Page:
October 16, 2013 at 2:00 pm EST | by guest columnist
Preserving local LGBT community’s stories
stories, Lambda Squares, square dancing, gay news, Washington Blade

(Washington Blade archive photo by Doug Hinckle)



I was pleased to see multiple pieces of coverage of GLBT history in the Oct. 4 issue of the Blade, from St. Sukie de la Croix’s remembrance of Chicago’s early gay rights activist Henry Gerber to Chris Kane’s column about the potential creation of the Velvet Foundation’s National LGBT Museum. This museum project, in development for some time, shows in particular a desire to construct and memorialize a narrative about LGBT lives and their place in national history.

It is easy, though, in the excitement of creating a national story, to forget about local LGBT histories and the battles for respect and equality that are fought and won on a personal, local level. It is organizations like D.C.’s Rainbow History Project (for which I am a board member) that work to preserve these place-specific stories and memories.  Since 2000, Rainbow History has been collecting oral histories of D.C.-area LGBT people, guiding walking tours of neighborhood sites, researching local LGBT figures and organizations, and through public events and the archives on its website (rainbowhistory.org), working to promote a knowledge and understanding of what being LGBT in Washington D.C. has meant to its residents.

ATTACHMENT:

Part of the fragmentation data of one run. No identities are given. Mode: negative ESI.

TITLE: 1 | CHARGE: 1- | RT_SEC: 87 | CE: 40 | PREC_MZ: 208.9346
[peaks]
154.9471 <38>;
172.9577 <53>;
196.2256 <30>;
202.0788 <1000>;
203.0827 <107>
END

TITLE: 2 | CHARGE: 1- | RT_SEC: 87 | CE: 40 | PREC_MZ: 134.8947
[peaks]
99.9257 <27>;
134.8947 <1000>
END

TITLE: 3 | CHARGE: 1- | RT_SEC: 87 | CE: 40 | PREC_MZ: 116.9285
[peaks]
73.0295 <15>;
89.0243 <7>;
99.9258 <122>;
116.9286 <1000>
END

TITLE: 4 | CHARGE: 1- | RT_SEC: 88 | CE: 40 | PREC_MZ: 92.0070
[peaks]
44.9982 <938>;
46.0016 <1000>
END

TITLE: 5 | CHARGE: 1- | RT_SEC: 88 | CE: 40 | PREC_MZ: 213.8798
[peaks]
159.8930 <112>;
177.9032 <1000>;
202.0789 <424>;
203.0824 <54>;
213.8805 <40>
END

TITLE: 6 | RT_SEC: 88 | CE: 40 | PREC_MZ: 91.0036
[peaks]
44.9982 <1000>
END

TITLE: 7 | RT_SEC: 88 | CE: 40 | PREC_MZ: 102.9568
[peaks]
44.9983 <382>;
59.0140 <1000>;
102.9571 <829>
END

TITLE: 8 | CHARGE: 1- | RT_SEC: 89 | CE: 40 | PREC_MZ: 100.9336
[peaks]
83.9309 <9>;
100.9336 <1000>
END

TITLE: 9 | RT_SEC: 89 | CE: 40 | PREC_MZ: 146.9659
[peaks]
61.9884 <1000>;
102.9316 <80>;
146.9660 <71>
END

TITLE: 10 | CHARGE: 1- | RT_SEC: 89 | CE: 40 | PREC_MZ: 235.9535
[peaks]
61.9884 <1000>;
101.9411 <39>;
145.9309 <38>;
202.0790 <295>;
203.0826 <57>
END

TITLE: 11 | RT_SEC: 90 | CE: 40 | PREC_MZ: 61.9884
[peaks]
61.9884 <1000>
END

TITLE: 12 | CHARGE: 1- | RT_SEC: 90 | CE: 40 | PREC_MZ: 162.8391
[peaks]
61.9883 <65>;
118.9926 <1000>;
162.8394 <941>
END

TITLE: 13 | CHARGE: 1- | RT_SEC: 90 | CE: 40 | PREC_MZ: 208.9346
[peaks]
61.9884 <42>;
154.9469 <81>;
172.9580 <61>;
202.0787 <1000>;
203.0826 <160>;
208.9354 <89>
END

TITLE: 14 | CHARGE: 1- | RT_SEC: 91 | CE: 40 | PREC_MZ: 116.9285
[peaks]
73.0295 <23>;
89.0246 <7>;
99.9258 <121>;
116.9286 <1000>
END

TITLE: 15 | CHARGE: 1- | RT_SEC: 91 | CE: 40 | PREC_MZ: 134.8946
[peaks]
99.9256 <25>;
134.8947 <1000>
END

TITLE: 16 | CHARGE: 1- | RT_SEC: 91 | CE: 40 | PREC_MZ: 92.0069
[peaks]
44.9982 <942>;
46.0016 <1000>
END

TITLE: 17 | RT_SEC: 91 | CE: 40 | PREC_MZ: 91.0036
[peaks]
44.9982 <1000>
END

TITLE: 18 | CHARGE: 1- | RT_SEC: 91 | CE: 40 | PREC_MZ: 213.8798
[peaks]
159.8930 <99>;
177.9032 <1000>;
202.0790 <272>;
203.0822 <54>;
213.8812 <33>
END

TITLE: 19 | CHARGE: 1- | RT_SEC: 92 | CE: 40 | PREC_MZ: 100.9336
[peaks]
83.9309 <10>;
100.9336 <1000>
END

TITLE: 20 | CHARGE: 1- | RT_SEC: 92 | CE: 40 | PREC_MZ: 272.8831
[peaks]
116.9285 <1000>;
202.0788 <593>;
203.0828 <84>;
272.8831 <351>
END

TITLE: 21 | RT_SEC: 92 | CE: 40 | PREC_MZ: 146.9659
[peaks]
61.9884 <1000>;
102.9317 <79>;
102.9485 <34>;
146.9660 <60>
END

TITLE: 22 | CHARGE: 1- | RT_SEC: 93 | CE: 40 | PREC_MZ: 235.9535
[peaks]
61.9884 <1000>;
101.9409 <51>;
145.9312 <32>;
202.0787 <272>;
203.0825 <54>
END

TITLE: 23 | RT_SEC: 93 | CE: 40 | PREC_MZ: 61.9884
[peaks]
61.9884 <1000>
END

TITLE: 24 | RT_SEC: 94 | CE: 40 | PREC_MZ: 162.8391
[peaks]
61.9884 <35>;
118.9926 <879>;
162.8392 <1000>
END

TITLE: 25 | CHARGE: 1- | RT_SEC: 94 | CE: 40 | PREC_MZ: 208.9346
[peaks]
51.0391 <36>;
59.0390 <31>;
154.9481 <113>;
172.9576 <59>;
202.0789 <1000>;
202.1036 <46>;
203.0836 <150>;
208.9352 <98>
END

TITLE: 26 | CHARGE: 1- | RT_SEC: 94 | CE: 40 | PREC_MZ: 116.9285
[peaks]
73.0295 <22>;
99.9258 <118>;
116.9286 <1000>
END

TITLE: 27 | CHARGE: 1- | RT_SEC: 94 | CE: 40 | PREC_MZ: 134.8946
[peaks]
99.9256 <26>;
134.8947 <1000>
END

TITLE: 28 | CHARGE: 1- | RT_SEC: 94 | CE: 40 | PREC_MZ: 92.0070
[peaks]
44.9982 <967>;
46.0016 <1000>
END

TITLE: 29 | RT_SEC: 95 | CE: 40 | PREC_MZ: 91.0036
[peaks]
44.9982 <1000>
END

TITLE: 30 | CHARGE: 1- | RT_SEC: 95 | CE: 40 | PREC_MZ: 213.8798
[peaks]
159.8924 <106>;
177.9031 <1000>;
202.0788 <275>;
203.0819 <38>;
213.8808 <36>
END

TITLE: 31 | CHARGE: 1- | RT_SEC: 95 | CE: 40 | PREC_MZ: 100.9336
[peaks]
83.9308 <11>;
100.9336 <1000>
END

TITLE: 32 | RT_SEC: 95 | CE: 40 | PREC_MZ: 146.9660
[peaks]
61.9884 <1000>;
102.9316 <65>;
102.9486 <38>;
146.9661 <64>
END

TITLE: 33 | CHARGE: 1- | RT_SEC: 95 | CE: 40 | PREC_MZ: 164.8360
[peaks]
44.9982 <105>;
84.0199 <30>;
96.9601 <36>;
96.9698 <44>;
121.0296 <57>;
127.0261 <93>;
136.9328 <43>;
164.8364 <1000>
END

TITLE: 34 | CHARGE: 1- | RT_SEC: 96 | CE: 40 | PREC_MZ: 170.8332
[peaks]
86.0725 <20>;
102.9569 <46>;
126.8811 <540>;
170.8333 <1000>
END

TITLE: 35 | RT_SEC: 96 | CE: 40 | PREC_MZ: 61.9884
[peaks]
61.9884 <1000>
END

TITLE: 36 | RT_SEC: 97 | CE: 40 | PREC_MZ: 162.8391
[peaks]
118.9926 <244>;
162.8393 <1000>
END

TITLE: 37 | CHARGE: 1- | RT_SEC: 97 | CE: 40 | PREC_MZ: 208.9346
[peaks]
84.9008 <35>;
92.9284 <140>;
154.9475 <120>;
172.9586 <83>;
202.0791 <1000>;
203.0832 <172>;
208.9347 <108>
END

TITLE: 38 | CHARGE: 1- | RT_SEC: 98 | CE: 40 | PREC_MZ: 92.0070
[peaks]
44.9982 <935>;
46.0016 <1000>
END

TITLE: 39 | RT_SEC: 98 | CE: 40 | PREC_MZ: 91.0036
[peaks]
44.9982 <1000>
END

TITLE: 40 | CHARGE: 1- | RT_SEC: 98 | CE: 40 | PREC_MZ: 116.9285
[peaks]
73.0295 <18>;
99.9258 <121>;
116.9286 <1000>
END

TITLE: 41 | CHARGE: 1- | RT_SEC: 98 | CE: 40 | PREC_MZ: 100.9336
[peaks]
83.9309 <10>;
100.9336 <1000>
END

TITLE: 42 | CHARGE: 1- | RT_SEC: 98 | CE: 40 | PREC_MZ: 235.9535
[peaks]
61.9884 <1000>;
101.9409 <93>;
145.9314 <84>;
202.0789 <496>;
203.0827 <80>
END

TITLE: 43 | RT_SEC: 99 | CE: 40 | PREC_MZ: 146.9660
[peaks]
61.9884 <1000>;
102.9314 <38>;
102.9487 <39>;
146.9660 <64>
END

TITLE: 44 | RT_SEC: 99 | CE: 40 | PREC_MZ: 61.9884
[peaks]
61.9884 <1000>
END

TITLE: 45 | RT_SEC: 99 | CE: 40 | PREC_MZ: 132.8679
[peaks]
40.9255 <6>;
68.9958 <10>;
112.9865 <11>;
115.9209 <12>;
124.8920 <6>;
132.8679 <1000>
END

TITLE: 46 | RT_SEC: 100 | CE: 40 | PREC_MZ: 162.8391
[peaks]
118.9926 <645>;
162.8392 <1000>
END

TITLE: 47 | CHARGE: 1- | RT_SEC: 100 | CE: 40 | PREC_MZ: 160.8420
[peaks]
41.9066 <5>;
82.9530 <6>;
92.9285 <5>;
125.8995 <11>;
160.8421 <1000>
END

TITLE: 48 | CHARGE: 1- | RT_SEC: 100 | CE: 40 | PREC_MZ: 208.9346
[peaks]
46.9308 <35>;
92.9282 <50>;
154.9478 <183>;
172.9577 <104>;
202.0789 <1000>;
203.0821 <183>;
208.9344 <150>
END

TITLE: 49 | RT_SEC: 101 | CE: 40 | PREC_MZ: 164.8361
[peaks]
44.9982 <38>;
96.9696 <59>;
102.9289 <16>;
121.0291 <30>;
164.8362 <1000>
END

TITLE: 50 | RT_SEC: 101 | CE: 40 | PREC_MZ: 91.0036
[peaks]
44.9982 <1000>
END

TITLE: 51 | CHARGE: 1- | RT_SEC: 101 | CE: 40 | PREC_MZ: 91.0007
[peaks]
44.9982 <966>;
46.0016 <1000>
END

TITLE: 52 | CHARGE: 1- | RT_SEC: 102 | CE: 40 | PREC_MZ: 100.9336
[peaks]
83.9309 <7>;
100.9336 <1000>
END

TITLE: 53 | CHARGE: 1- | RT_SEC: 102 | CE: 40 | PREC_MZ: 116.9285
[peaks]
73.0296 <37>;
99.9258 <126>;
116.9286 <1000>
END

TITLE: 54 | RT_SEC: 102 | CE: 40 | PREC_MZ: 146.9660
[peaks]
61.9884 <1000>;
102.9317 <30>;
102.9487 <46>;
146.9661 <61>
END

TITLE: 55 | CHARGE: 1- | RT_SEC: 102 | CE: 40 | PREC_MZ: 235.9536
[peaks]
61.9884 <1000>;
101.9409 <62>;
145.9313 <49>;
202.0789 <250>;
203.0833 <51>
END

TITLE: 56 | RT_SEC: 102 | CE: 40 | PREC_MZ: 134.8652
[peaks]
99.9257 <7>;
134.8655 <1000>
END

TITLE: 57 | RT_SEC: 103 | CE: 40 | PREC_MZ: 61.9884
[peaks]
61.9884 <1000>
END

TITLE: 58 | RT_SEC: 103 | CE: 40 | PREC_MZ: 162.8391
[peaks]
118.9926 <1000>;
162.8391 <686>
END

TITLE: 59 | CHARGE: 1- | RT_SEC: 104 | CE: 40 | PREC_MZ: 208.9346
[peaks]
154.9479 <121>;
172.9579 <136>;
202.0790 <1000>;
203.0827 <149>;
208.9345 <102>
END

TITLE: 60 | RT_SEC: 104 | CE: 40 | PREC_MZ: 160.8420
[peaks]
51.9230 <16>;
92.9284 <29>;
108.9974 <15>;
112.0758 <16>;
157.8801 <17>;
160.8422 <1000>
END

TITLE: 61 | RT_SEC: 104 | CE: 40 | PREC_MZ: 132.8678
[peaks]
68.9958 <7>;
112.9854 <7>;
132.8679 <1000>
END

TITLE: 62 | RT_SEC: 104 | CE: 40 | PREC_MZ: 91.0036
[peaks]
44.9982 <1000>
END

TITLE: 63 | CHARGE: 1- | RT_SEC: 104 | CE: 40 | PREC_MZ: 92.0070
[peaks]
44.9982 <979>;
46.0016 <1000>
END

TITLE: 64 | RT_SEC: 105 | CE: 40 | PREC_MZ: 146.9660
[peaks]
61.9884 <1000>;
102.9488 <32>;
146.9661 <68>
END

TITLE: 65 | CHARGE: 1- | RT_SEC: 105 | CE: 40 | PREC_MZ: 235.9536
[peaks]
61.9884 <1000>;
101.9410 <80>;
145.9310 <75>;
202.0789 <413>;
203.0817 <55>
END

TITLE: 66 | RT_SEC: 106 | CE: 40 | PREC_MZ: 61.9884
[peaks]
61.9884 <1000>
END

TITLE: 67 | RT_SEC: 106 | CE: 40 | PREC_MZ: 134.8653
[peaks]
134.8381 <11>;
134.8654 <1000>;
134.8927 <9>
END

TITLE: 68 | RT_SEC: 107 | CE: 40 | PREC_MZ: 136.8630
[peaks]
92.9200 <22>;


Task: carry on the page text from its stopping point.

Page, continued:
Our archival partnership with the Historical Society of Washington also provides a place where researchers or community members can go to view documents, publications, and objects related to D.C.’s rich LGBT history.

The Rainbow History Project encourages all Blade readers to check out our website to see our online archives, learn about our upcoming events, and even get involved with the organization and its efforts. We are interested in working with organizations and individuals in the community to get their paperwork sorted, preserved and made accessible to scholars and future generations. If you are interested in donating materials, or volunteering to assist in this effort, please contact us.

As national LGBT history gets its due, let’s not forget about the existence and the importance of the history right outside our own windows.

Philip Clark is a board member of the Rainbow History Project. Reach him via rainbowhistory.org.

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